Liberal MP banned for spilling toxic fuel in parliament

MP Andrew Laming with bunker fuel on his fingers and the cleaner alternative in his left hand. Source: Facebook .

Queensland MP Andrew Laming has been banned from parliament for 24 hours after spilling the toxic diesel fuel used by cruise ships in the Australian parliament on Tuesday night.

The incident occurred as the MP for Bowman, in Brisbane’s east, was attempting to move a motion to outlaw what’s known as “bunker fuel”. He poured the “revolting” black fuel onto his hands and rubbed them together, spilling onto the desk and floor in the smaller federation chamber.

The use of bunker fuel has become an election issue in New South Wales, with both the Coalition and ALP saying they will ban it.

There is no national policy on the issue of low-sulfur fuel. The industry is worth about $3.2 billion in Australia, one of the world’s fastest growing markets.

The low-quality, cheap diesel has 3.5% sulfur, is full of heavy metals and considered carcinogenic. Australia lags behind the US, Canada and EU, where just 0.1% sulfur is allowed in the fuel.

“This stuff should not be burnt close to where people live,” Laming said, adding that the ships already carry the cleaner, alternative fuel on board in auxiliary tanks and the change would cost the same as a “big Mac meal deal” – $8 per passenger, on a $4000 ticket.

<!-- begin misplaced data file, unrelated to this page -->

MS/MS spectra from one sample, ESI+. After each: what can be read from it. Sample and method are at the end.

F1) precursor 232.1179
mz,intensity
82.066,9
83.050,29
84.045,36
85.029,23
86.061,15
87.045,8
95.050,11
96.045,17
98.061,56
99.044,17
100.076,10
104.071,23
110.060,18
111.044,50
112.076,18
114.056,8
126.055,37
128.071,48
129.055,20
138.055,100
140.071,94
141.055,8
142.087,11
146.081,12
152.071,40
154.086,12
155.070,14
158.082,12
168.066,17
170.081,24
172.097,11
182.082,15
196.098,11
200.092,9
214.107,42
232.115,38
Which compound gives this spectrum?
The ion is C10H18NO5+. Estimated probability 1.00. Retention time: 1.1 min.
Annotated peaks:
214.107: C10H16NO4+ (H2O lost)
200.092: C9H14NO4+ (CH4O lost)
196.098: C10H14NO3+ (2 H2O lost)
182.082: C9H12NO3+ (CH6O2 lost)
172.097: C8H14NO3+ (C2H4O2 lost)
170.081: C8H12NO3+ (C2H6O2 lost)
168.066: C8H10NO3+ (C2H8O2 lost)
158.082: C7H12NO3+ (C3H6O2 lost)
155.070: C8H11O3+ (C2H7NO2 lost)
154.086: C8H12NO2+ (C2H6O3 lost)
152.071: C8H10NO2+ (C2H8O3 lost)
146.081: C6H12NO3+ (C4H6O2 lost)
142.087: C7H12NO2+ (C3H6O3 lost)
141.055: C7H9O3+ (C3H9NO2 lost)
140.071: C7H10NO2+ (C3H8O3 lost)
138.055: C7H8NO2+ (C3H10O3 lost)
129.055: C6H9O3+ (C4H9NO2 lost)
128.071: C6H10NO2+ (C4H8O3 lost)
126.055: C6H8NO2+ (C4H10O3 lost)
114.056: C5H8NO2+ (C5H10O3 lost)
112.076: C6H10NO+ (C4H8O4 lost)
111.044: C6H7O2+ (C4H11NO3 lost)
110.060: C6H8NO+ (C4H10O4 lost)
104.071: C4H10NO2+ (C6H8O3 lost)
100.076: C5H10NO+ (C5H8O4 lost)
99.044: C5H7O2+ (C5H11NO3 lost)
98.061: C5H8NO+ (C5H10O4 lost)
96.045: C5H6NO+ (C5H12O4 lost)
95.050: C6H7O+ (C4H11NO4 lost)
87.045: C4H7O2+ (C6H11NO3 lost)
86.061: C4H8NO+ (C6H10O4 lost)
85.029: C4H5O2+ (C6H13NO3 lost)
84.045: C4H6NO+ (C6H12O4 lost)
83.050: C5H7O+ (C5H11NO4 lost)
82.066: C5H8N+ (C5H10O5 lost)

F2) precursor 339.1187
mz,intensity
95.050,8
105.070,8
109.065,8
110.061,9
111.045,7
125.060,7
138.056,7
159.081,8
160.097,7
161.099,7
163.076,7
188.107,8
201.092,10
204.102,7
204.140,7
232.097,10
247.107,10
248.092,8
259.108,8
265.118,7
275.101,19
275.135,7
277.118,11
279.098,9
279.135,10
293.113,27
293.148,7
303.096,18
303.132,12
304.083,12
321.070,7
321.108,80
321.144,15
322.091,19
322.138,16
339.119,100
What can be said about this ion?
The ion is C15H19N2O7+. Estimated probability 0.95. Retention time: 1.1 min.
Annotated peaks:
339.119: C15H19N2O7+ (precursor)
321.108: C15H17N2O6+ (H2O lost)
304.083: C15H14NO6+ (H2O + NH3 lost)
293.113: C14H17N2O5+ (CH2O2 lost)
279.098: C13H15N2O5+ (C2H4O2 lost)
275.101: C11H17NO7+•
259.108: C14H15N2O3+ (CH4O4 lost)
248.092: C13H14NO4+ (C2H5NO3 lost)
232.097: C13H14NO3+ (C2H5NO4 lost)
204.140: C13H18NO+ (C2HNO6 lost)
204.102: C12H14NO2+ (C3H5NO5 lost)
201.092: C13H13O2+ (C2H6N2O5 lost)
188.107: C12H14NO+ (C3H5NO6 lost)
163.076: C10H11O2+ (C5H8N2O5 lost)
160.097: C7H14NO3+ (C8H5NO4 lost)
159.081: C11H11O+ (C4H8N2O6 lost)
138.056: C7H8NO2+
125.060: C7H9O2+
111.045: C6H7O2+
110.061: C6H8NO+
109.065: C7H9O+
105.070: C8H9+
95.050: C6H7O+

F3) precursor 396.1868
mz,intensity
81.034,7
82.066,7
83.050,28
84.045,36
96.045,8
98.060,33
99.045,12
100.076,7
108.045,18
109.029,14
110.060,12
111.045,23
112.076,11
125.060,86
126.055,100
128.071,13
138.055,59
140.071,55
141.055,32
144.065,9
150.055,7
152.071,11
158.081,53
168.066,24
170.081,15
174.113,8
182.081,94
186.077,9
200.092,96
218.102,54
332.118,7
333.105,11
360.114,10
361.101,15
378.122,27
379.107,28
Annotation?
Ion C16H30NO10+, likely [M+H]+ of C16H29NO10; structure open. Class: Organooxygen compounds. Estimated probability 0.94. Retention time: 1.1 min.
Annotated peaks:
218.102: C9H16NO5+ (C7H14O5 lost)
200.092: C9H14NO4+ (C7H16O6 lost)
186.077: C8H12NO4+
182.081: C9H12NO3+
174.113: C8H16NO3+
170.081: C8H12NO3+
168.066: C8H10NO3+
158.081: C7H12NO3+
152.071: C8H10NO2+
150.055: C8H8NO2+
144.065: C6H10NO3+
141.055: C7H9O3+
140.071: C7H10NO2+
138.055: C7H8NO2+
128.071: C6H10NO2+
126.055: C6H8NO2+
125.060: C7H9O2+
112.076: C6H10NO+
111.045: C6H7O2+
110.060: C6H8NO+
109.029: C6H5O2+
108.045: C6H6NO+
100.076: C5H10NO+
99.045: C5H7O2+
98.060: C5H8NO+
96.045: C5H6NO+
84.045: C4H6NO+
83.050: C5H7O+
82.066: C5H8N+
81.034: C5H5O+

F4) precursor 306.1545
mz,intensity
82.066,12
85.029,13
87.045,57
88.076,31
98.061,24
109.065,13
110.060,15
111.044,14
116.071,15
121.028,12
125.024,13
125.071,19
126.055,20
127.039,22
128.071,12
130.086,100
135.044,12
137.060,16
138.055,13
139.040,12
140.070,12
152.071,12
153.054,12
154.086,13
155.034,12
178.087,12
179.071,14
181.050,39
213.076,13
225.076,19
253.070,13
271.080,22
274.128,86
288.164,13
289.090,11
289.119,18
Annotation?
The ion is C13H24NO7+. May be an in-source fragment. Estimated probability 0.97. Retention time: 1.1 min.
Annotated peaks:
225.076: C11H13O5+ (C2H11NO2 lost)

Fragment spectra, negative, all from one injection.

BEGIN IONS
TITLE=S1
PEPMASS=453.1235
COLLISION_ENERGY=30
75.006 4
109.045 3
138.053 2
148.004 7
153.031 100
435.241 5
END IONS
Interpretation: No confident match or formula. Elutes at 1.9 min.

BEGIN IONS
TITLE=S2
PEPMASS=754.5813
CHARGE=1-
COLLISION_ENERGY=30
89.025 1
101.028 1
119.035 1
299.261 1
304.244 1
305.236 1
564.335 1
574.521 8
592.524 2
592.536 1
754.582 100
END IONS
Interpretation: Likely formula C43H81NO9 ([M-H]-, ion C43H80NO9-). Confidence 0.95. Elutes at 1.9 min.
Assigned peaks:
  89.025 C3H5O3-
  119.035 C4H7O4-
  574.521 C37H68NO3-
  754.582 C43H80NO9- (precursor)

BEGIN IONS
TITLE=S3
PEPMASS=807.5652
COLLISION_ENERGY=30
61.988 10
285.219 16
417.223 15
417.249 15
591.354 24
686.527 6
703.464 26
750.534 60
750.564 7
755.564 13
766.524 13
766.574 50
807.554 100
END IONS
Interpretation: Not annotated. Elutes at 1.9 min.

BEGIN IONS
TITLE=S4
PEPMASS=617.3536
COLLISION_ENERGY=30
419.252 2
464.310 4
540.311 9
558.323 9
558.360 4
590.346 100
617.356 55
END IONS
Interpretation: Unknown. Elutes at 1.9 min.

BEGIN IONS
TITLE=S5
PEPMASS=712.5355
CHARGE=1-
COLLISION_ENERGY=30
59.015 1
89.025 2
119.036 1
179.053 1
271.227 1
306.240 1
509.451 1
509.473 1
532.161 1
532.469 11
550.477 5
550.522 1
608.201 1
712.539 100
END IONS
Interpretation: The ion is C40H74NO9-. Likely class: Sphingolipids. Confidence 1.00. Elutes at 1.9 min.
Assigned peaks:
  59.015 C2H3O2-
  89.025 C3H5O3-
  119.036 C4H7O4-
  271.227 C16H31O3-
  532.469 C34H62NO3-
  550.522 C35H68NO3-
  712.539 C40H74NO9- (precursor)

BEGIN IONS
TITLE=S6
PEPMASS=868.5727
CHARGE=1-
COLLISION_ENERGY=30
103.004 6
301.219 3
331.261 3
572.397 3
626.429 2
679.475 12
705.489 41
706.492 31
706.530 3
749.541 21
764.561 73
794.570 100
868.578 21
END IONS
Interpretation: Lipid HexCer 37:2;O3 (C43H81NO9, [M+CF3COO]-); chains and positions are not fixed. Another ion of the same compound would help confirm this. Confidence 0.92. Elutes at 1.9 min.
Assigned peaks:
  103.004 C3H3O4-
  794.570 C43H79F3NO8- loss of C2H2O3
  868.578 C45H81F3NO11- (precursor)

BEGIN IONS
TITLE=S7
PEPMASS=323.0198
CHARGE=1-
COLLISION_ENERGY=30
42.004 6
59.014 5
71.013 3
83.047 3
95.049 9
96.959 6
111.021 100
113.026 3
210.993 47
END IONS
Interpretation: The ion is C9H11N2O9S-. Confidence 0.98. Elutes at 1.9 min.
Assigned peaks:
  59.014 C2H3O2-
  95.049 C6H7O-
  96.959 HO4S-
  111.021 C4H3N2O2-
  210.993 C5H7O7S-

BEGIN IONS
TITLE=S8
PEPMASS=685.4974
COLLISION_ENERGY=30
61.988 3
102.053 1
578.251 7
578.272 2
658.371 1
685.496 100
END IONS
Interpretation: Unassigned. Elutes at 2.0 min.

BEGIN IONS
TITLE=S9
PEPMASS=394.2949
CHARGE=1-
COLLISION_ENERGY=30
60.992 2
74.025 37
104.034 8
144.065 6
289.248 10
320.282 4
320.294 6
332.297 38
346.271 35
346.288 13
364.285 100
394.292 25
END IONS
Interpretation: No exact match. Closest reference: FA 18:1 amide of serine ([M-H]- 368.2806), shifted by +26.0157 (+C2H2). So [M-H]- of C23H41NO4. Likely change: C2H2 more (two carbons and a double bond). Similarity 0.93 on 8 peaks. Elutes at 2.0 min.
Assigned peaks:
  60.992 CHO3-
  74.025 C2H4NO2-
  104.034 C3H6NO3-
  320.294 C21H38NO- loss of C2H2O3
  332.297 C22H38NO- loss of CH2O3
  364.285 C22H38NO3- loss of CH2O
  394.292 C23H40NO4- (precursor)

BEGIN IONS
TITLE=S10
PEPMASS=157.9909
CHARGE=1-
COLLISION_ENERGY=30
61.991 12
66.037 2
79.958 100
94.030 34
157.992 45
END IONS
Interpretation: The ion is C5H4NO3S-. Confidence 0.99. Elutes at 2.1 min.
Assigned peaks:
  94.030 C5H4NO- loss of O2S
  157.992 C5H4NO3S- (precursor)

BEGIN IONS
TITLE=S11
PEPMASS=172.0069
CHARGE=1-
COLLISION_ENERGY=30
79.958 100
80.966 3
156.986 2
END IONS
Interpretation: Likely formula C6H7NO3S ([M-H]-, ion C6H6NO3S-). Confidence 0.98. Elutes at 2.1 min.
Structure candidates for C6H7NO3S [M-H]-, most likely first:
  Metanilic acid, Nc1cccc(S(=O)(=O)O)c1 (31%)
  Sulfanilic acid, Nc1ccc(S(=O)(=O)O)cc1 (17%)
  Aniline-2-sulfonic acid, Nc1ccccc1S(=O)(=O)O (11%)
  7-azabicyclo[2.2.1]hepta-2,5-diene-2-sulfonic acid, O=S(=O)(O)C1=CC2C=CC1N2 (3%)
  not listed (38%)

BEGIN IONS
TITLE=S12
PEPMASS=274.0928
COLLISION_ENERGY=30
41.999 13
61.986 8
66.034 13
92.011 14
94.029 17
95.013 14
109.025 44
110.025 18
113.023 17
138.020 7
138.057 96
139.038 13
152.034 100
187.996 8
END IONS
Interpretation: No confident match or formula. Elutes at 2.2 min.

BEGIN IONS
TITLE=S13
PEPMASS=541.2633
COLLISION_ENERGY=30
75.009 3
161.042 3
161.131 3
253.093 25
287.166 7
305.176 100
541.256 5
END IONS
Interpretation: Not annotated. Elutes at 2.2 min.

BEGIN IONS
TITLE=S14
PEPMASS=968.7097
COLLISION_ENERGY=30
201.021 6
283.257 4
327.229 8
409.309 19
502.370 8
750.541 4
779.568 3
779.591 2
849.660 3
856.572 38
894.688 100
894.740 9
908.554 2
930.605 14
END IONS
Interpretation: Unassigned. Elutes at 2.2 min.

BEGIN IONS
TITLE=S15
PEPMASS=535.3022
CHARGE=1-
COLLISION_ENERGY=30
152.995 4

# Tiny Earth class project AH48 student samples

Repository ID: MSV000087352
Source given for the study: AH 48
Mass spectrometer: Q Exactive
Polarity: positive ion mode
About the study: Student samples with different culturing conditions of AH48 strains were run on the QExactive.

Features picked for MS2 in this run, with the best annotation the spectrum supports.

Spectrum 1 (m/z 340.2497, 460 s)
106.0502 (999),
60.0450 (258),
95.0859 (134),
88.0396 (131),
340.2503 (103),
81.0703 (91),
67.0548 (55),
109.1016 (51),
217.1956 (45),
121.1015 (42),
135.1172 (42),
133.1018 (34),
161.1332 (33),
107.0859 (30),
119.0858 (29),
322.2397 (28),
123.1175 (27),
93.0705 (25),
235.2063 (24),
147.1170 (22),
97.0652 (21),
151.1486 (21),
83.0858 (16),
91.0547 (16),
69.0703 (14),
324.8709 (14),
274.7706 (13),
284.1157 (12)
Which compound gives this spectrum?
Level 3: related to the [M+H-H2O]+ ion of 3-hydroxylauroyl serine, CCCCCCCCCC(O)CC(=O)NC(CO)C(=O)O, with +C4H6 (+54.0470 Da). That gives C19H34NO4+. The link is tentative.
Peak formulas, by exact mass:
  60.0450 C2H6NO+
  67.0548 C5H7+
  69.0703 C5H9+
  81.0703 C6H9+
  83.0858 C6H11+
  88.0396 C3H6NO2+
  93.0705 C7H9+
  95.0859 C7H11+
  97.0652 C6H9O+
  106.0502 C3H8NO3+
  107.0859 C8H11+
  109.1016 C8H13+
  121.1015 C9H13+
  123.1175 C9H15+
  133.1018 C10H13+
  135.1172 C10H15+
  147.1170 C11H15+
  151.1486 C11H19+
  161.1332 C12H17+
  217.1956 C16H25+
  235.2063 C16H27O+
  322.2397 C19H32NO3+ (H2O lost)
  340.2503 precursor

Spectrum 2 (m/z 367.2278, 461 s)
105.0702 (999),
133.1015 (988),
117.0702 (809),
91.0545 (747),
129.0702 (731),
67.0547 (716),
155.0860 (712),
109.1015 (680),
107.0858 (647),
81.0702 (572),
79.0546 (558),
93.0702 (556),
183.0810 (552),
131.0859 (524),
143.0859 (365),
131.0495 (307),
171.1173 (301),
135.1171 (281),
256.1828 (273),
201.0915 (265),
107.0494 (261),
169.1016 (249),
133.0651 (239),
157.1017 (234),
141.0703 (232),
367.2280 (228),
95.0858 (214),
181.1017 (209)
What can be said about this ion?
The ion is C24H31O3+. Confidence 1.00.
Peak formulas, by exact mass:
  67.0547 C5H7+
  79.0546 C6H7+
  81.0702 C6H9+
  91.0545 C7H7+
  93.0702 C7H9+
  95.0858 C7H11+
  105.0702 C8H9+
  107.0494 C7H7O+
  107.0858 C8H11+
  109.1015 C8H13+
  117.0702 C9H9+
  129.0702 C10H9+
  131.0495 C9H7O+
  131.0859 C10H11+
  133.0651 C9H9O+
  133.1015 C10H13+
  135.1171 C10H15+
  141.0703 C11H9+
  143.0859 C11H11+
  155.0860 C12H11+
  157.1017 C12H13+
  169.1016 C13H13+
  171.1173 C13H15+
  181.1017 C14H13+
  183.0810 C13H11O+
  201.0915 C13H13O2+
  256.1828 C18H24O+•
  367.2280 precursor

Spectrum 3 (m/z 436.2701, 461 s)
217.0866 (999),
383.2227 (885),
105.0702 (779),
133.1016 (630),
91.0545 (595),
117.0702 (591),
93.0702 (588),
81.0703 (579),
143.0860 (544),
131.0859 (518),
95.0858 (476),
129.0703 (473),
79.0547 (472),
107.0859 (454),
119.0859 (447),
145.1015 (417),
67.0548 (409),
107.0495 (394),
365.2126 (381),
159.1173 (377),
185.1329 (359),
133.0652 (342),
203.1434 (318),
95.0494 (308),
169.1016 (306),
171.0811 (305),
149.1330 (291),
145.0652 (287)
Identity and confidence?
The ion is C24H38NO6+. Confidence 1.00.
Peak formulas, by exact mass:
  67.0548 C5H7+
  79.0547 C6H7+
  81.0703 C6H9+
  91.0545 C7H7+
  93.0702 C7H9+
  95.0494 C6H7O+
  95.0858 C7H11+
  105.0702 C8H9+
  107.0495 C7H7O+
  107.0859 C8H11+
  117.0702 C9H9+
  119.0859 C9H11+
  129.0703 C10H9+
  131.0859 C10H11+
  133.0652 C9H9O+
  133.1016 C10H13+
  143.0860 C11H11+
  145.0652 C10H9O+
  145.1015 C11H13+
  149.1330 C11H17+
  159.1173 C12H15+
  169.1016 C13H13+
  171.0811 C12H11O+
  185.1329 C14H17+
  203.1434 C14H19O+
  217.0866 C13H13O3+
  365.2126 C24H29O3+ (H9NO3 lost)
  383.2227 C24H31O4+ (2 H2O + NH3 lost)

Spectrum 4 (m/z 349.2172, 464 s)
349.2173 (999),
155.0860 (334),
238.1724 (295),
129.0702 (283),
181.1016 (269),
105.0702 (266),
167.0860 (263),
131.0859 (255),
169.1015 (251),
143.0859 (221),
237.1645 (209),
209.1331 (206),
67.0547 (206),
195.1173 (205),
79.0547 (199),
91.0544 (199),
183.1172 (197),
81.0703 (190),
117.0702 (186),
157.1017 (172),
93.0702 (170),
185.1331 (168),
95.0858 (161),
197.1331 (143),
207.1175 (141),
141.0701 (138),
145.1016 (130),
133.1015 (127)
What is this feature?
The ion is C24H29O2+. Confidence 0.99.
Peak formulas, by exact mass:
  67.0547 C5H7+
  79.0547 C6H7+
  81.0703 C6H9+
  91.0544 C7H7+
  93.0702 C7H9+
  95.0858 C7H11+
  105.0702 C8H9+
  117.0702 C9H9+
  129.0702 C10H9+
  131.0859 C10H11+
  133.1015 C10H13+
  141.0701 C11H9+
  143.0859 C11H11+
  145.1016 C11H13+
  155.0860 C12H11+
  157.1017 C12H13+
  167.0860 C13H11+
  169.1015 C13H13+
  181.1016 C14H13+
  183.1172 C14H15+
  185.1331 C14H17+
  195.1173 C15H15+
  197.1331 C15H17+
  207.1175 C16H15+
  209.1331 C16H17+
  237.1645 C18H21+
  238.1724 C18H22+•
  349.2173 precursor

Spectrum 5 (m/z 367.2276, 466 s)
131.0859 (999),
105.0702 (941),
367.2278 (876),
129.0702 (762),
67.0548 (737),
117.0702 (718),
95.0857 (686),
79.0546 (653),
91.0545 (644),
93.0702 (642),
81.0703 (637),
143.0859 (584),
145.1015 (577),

Corangamite MP Sarah Henderson was acting deputy speaker and told Laming to “clean up the mess that he has left out of respect for the attendants” before reporting it to speaker Bronwyn Bishop.

At the start of Question Time today, Bishop gave a rare dressing down to an MP from the Coalition, saying his actions were disorderly, disrespectful and reckless, and demanding an apology.

“Setting aside the member’s offence in making use of props, it is highly disorderly to bring dangerous and flammable substances into either of the chambers,” she said.

Laming apologised, Bishop named him, a precursor to ejecting him from parliament and House leader Christopher Pyne was quick to move that he be suspended for 24 hours. The motion was carried.

After being thrown out, an unrepentent Laming issued a statement that he would do it all over again to make his point.

“With other developed nations banning it in ports, it’s long overdue to do the same thing in Australia,” he said.

Watch the protest in Parliament on Tuesday night than got him sin-binned for 24 hours below.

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